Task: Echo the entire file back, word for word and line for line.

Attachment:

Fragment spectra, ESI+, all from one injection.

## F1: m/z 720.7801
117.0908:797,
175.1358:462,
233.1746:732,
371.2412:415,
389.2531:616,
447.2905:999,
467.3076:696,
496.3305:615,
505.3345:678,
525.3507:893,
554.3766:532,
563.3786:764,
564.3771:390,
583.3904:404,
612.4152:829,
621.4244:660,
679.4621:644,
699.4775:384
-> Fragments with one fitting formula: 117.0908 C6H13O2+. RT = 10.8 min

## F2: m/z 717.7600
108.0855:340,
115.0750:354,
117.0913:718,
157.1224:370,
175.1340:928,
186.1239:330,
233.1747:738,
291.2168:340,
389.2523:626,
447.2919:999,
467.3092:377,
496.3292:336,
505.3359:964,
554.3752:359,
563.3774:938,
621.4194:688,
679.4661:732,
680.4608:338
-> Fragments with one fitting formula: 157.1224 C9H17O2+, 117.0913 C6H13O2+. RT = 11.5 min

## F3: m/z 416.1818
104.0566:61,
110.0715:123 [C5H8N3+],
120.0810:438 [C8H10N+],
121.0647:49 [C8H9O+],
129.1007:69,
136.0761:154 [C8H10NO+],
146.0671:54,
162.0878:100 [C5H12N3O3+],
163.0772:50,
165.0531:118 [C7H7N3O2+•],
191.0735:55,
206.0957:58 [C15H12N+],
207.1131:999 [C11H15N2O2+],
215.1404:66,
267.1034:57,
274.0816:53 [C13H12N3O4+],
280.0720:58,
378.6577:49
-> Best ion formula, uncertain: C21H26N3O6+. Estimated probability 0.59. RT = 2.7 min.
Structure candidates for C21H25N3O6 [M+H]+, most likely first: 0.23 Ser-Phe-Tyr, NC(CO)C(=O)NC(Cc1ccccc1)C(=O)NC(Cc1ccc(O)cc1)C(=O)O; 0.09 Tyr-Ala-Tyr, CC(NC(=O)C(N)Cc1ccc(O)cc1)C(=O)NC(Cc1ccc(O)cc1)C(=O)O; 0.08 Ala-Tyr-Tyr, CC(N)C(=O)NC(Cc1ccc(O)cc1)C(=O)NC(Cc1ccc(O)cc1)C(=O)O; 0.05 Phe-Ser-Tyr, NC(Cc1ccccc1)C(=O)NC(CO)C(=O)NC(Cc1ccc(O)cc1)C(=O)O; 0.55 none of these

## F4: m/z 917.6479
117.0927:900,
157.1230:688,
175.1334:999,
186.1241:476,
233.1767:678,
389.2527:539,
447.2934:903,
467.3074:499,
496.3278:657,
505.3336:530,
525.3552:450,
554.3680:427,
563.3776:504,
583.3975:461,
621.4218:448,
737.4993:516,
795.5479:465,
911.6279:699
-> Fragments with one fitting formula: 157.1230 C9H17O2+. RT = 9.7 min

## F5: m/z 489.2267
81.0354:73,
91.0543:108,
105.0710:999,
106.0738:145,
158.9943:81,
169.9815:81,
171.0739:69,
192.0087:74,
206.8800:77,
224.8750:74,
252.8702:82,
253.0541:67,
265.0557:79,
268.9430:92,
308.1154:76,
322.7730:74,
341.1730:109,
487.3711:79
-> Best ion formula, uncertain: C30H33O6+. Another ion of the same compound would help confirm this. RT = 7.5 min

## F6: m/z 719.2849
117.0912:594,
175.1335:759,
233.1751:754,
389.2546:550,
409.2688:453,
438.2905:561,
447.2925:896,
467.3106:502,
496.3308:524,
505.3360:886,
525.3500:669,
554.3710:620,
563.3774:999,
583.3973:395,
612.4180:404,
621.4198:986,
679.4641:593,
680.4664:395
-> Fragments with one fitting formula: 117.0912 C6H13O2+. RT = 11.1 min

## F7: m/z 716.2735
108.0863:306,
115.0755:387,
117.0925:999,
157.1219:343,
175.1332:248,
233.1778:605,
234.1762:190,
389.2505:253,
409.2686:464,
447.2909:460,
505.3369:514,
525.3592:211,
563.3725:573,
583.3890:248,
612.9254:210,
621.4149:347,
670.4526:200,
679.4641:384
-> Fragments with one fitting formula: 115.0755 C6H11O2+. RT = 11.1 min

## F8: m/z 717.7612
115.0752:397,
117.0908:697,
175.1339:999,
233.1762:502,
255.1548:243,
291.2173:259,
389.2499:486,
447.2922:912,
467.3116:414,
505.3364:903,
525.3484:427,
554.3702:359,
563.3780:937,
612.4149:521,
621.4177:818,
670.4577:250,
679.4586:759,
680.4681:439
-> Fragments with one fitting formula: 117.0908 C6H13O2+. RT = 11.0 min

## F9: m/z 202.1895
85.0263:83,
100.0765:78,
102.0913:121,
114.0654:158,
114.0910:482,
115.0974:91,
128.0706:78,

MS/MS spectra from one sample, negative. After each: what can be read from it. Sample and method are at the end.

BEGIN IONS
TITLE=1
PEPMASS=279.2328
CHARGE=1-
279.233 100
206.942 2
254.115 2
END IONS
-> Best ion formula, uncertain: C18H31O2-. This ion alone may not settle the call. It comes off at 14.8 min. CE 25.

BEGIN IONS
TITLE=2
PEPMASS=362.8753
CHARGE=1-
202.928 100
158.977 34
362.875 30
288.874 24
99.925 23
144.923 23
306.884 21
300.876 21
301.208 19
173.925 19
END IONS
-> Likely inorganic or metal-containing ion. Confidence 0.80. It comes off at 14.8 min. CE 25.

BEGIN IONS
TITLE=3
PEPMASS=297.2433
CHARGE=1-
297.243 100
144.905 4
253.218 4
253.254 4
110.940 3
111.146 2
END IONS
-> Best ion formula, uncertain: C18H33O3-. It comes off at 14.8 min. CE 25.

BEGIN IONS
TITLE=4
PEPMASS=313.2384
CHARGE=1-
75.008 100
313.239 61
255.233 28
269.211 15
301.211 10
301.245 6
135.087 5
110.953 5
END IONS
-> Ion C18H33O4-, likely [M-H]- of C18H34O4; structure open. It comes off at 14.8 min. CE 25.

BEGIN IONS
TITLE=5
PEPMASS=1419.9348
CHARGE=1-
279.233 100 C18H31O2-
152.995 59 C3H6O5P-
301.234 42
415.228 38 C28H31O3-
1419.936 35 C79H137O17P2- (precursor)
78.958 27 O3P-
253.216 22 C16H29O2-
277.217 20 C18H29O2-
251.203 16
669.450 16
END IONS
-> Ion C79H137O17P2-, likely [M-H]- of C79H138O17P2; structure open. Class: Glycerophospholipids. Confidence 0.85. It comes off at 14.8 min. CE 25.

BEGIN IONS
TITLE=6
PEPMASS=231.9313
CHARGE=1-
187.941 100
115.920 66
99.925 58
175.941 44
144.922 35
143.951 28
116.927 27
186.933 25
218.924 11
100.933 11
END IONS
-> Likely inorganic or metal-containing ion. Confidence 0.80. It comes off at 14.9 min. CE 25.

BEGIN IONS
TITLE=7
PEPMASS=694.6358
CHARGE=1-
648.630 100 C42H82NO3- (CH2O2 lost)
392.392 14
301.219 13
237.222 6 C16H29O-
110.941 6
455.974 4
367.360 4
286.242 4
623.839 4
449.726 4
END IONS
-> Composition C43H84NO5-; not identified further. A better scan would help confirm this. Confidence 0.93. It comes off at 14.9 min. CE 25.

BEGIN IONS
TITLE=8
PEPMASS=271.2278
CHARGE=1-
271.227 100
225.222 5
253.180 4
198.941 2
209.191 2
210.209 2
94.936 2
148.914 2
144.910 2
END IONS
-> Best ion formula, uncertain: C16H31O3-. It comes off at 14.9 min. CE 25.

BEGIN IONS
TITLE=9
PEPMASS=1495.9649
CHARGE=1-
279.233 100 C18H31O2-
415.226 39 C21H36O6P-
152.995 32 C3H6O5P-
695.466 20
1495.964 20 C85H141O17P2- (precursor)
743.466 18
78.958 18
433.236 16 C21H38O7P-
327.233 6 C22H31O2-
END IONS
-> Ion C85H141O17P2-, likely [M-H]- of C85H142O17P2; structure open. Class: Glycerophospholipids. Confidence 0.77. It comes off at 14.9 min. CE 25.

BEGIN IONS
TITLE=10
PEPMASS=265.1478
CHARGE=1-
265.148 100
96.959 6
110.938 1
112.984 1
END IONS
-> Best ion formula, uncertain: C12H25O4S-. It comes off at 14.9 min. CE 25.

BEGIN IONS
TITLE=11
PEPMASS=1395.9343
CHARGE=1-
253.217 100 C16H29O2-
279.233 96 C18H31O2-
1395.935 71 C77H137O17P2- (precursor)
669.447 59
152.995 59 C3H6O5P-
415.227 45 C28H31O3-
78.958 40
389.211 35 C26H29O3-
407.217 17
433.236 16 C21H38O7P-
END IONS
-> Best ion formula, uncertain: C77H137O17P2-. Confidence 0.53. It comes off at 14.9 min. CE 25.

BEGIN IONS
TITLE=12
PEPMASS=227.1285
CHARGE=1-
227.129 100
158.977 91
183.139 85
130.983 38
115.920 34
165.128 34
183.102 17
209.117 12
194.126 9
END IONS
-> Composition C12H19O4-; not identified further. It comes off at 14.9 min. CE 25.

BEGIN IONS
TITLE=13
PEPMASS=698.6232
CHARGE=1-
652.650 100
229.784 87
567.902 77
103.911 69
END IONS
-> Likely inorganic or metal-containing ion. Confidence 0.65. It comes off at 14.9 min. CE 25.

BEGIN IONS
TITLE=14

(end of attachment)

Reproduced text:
Fragment spectra, ESI+, all from one injection.

## F1: m/z 720.7801
117.0908:797,
175.1358:462,
233.1746:732,
371.2412:415,
389.2531:616,
447.2905:999,
467.3076:696,
496.3305:615,
505.3345:678,
525.3507:893,
554.3766:532,
563.3786:764,
564.3771:390,
583.3904:404,
612.4152:829,
621.4244:660,
679.4621:644,
699.4775:384
-> Fragments with one fitting formula: 117.0908 C6H13O2+. RT = 10.8 min

## F2: m/z 717.7600
108.0855:340,
115.0750:354,
117.0913:718,
157.1224:370,
175.1340:928,
186.1239:330,
233.1747:738,
291.2168:340,
389.2523:626,
447.2919:999,
467.3092:377,
496.3292:336,
505.3359:964,
554.3752:359,
563.3774:938,
621.4194:688,
679.4661:732,
680.4608:338
-> Fragments with one fitting formula: 157.1224 C9H17O2+, 117.0913 C6H13O2+. RT = 11.5 min

## F3: m/z 416.1818
104.0566:61,
110.0715:123 [C5H8N3+],
120.0810:438 [C8H10N+],
121.0647:49 [C8H9O+],
129.1007:69,
136.0761:154 [C8H10NO+],
146.0671:54,
162.0878:100 [C5H12N3O3+],
163.0772:50,
165.0531:118 [C7H7N3O2+•],
191.0735:55,
206.0957:58 [C15H12N+],
207.1131:999 [C11H15N2O2+],
215.1404:66,
267.1034:57,
274.0816:53 [C13H12N3O4+],
280.0720:58,
378.6577:49
-> Best ion formula, uncertain: C21H26N3O6+. Estimated probability 0.59. RT = 2.7 min.
Structure candidates for C21H25N3O6 [M+H]+, most likely first: 0.23 Ser-Phe-Tyr, NC(CO)C(=O)NC(Cc1ccccc1)C(=O)NC(Cc1ccc(O)cc1)C(=O)O; 0.09 Tyr-Ala-Tyr, CC(NC(=O)C(N)Cc1ccc(O)cc1)C(=O)NC(Cc1ccc(O)cc1)C(=O)O; 0.08 Ala-Tyr-Tyr, CC(N)C(=O)NC(Cc1ccc(O)cc1)C(=O)NC(Cc1ccc(O)cc1)C(=O)O; 0.05 Phe-Ser-Tyr, NC(Cc1ccccc1)C(=O)NC(CO)C(=O)NC(Cc1ccc(O)cc1)C(=O)O; 0.55 none of these

## F4: m/z 917.6479
117.0927:900,
157.1230:688,
175.1334:999,
186.1241:476,
233.1767:678,
389.2527:539,
447.2934:903,
467.3074:499,
496.3278:657,
505.3336:530,
525.3552:450,
554.3680:427,
563.3776:504,
583.3975:461,
621.4218:448,
737.4993:516,
795.5479:465,
911.6279:699
-> Fragments with one fitting formula: 157.1230 C9H17O2+. RT = 9.7 min

## F5: m/z 489.2267
81.0354:73,
91.0543:108,
105.0710:999,
106.0738:145,
158.9943:81,
169.9815:81,
171.0739:69,
192.0087:74,
206.8800:77,
224.8750:74,
252.8702:82,
253.0541:67,
265.0557:79,
268.9430:92,
308.1154:76,
322.7730:74,
341.1730:109,
487.3711:79
-> Best ion formula, uncertain: C30H33O6+. Another ion of the same compound would help confirm this. RT = 7.5 min

## F6: m/z 719.2849
117.0912:594,
175.1335:759,
233.1751:754,
389.2546:550,
409.2688:453,
438.2905:561,
447.2925:896,
467.3106:502,
496.3308:524,
505.3360:886,
525.3500:669,
554.3710:620,
563.3774:999,
583.3973:395,
612.4180:404,
621.4198:986,
679.4641:593,
680.4664:395
-> Fragments with one fitting formula: 117.0912 C6H13O2+. RT = 11.1 min

## F7: m/z 716.2735
108.0863:306,
115.0755:387,
117.0925:999,
157.1219:343,
175.1332:248,
233.1778:605,
234.1762:190,
389.2505:253,
409.2686:464,
447.2909:460,
505.3369:514,
525.3592:211,
563.3725:573,
583.3890:248,
612.9254:210,
621.4149:347,
670.4526:200,
679.4641:384
-> Fragments with one fitting formula: 115.0755 C6H11O2+. RT = 11.1 min

## F8: m/z 717.7612
115.0752:397,
117.0908:697,
175.1339:999,
233.1762:502,
255.1548:243,
291.2173:259,
389.2499:486,
447.2922:912,
467.3116:414,
505.3364:903,
525.3484:427,
554.3702:359,
563.3780:937,
612.4149:521,
621.4177:818,
670.4577:250,
679.4586:759,
680.4681:439
-> Fragments with one fitting formula: 117.0908 C6H13O2+. RT = 11.0 min

## F9: m/z 202.1895
85.0263:83,
100.0765:78,
102.0913:121,
114.0654:158,
114.0910:482,
115.0974:91,
128.0706:78,

MS/MS spectra from one sample, negative. After each: what can be read from it. Sample and method are at the end.

BEGIN IONS
TITLE=1
PEPMASS=279.2328
CHARGE=1-
279.233 100
206.942 2
254.115 2
END IONS
-> Best ion formula, uncertain: C18H31O2-. This ion alone may not settle the call. It comes off at 14.8 min. CE 25.

BEGIN IONS
TITLE=2
PEPMASS=362.8753
CHARGE=1-
202.928 100
158.977 34
362.875 30
288.874 24
99.925 23
144.923 23
306.884 21
300.876 21
301.208 19
173.925 19
END IONS
-> Likely inorganic or metal-containing ion. Confidence 0.80. It comes off at 14.8 min. CE 25.

BEGIN IONS
TITLE=3
PEPMASS=297.2433
CHARGE=1-
297.243 100
144.905 4
253.218 4
253.254 4
110.940 3
111.146 2
END IONS
-> Best ion formula, uncertain: C18H33O3-. It comes off at 14.8 min. CE 25.

BEGIN IONS
TITLE=4
PEPMASS=313.2384
CHARGE=1-
75.008 100
313.239 61
255.233 28
269.211 15
301.211 10
301.245 6
135.087 5
110.953 5
END IONS
-> Ion C18H33O4-, likely [M-H]- of C18H34O4; structure open. It comes off at 14.8 min. CE 25.

BEGIN IONS
TITLE=5
PEPMASS=1419.9348
CHARGE=1-
279.233 100 C18H31O2-
152.995 59 C3H6O5P-
301.234 42
415.228 38 C28H31O3-
1419.936 35 C79H137O17P2- (precursor)
78.958 27 O3P-
253.216 22 C16H29O2-
277.217 20 C18H29O2-
251.203 16
669.450 16
END IONS
-> Ion C79H137O17P2-, likely [M-H]- of C79H138O17P2; structure open. Class: Glycerophospholipids. Confidence 0.85. It comes off at 14.8 min. CE 25.

BEGIN IONS
TITLE=6
PEPMASS=231.9313
CHARGE=1-
187.941 100
115.920 66
99.925 58
175.941 44
144.922 35
143.951 28
116.927 27
186.933 25
218.924 11
100.933 11
END IONS
-> Likely inorganic or metal-containing ion. Confidence 0.80. It comes off at 14.9 min. CE 25.

BEGIN IONS
TITLE=7
PEPMASS=694.6358
CHARGE=1-
648.630 100 C42H82NO3- (CH2O2 lost)
392.392 14
301.219 13
237.222 6 C16H29O-
110.941 6
455.974 4
367.360 4
286.242 4
623.839 4
449.726 4
END IONS
-> Composition C43H84NO5-; not identified further. A better scan would help confirm this. Confidence 0.93. It comes off at 14.9 min. CE 25.

BEGIN IONS
TITLE=8
PEPMASS=271.2278
CHARGE=1-
271.227 100
225.222 5
253.180 4
198.941 2
209.191 2
210.209 2
94.936 2
148.914 2
144.910 2
END IONS
-> Best ion formula, uncertain: C16H31O3-. It comes off at 14.9 min. CE 25.

BEGIN IONS
TITLE=9
PEPMASS=1495.9649
CHARGE=1-
279.233 100 C18H31O2-
415.226 39 C21H36O6P-
152.995 32 C3H6O5P-
695.466 20
1495.964 20 C85H141O17P2- (precursor)
743.466 18
78.958 18
433.236 16 C21H38O7P-
327.233 6 C22H31O2-
END IONS
-> Ion C85H141O17P2-, likely [M-H]- of C85H142O17P2; structure open. Class: Glycerophospholipids. Confidence 0.77. It comes off at 14.9 min. CE 25.

BEGIN IONS
TITLE=10
PEPMASS=265.1478
CHARGE=1-
265.148 100
96.959 6
110.938 1
112.984 1
END IONS
-> Best ion formula, uncertain: C12H25O4S-. It comes off at 14.9 min. CE 25.

BEGIN IONS
TITLE=11
PEPMASS=1395.9343
CHARGE=1-
253.217 100 C16H29O2-
279.233 96 C18H31O2-
1395.935 71 C77H137O17P2- (precursor)
669.447 59
152.995 59 C3H6O5P-
415.227 45 C28H31O3-
78.958 40
389.211 35 C26H29O3-
407.217 17
433.236 16 C21H38O7P-
END IONS
-> Best ion formula, uncertain: C77H137O17P2-. Confidence 0.53. It comes off at 14.9 min. CE 25.

BEGIN IONS
TITLE=12
PEPMASS=227.1285
CHARGE=1-
227.129 100
158.977 91
183.139 85
130.983 38
115.920 34
165.128 34
183.102 17
209.117 12
194.126 9
END IONS
-> Composition C12H19O4-; not identified further. It comes off at 14.9 min. CE 25.

BEGIN IONS
TITLE=13
PEPMASS=698.6232
CHARGE=1-
652.650 100
229.784 87
567.902 77
103.911 69
END IONS
-> Likely inorganic or metal-containing ion. Confidence 0.65. It comes off at 14.9 min. CE 25.

BEGIN IONS
TITLE=14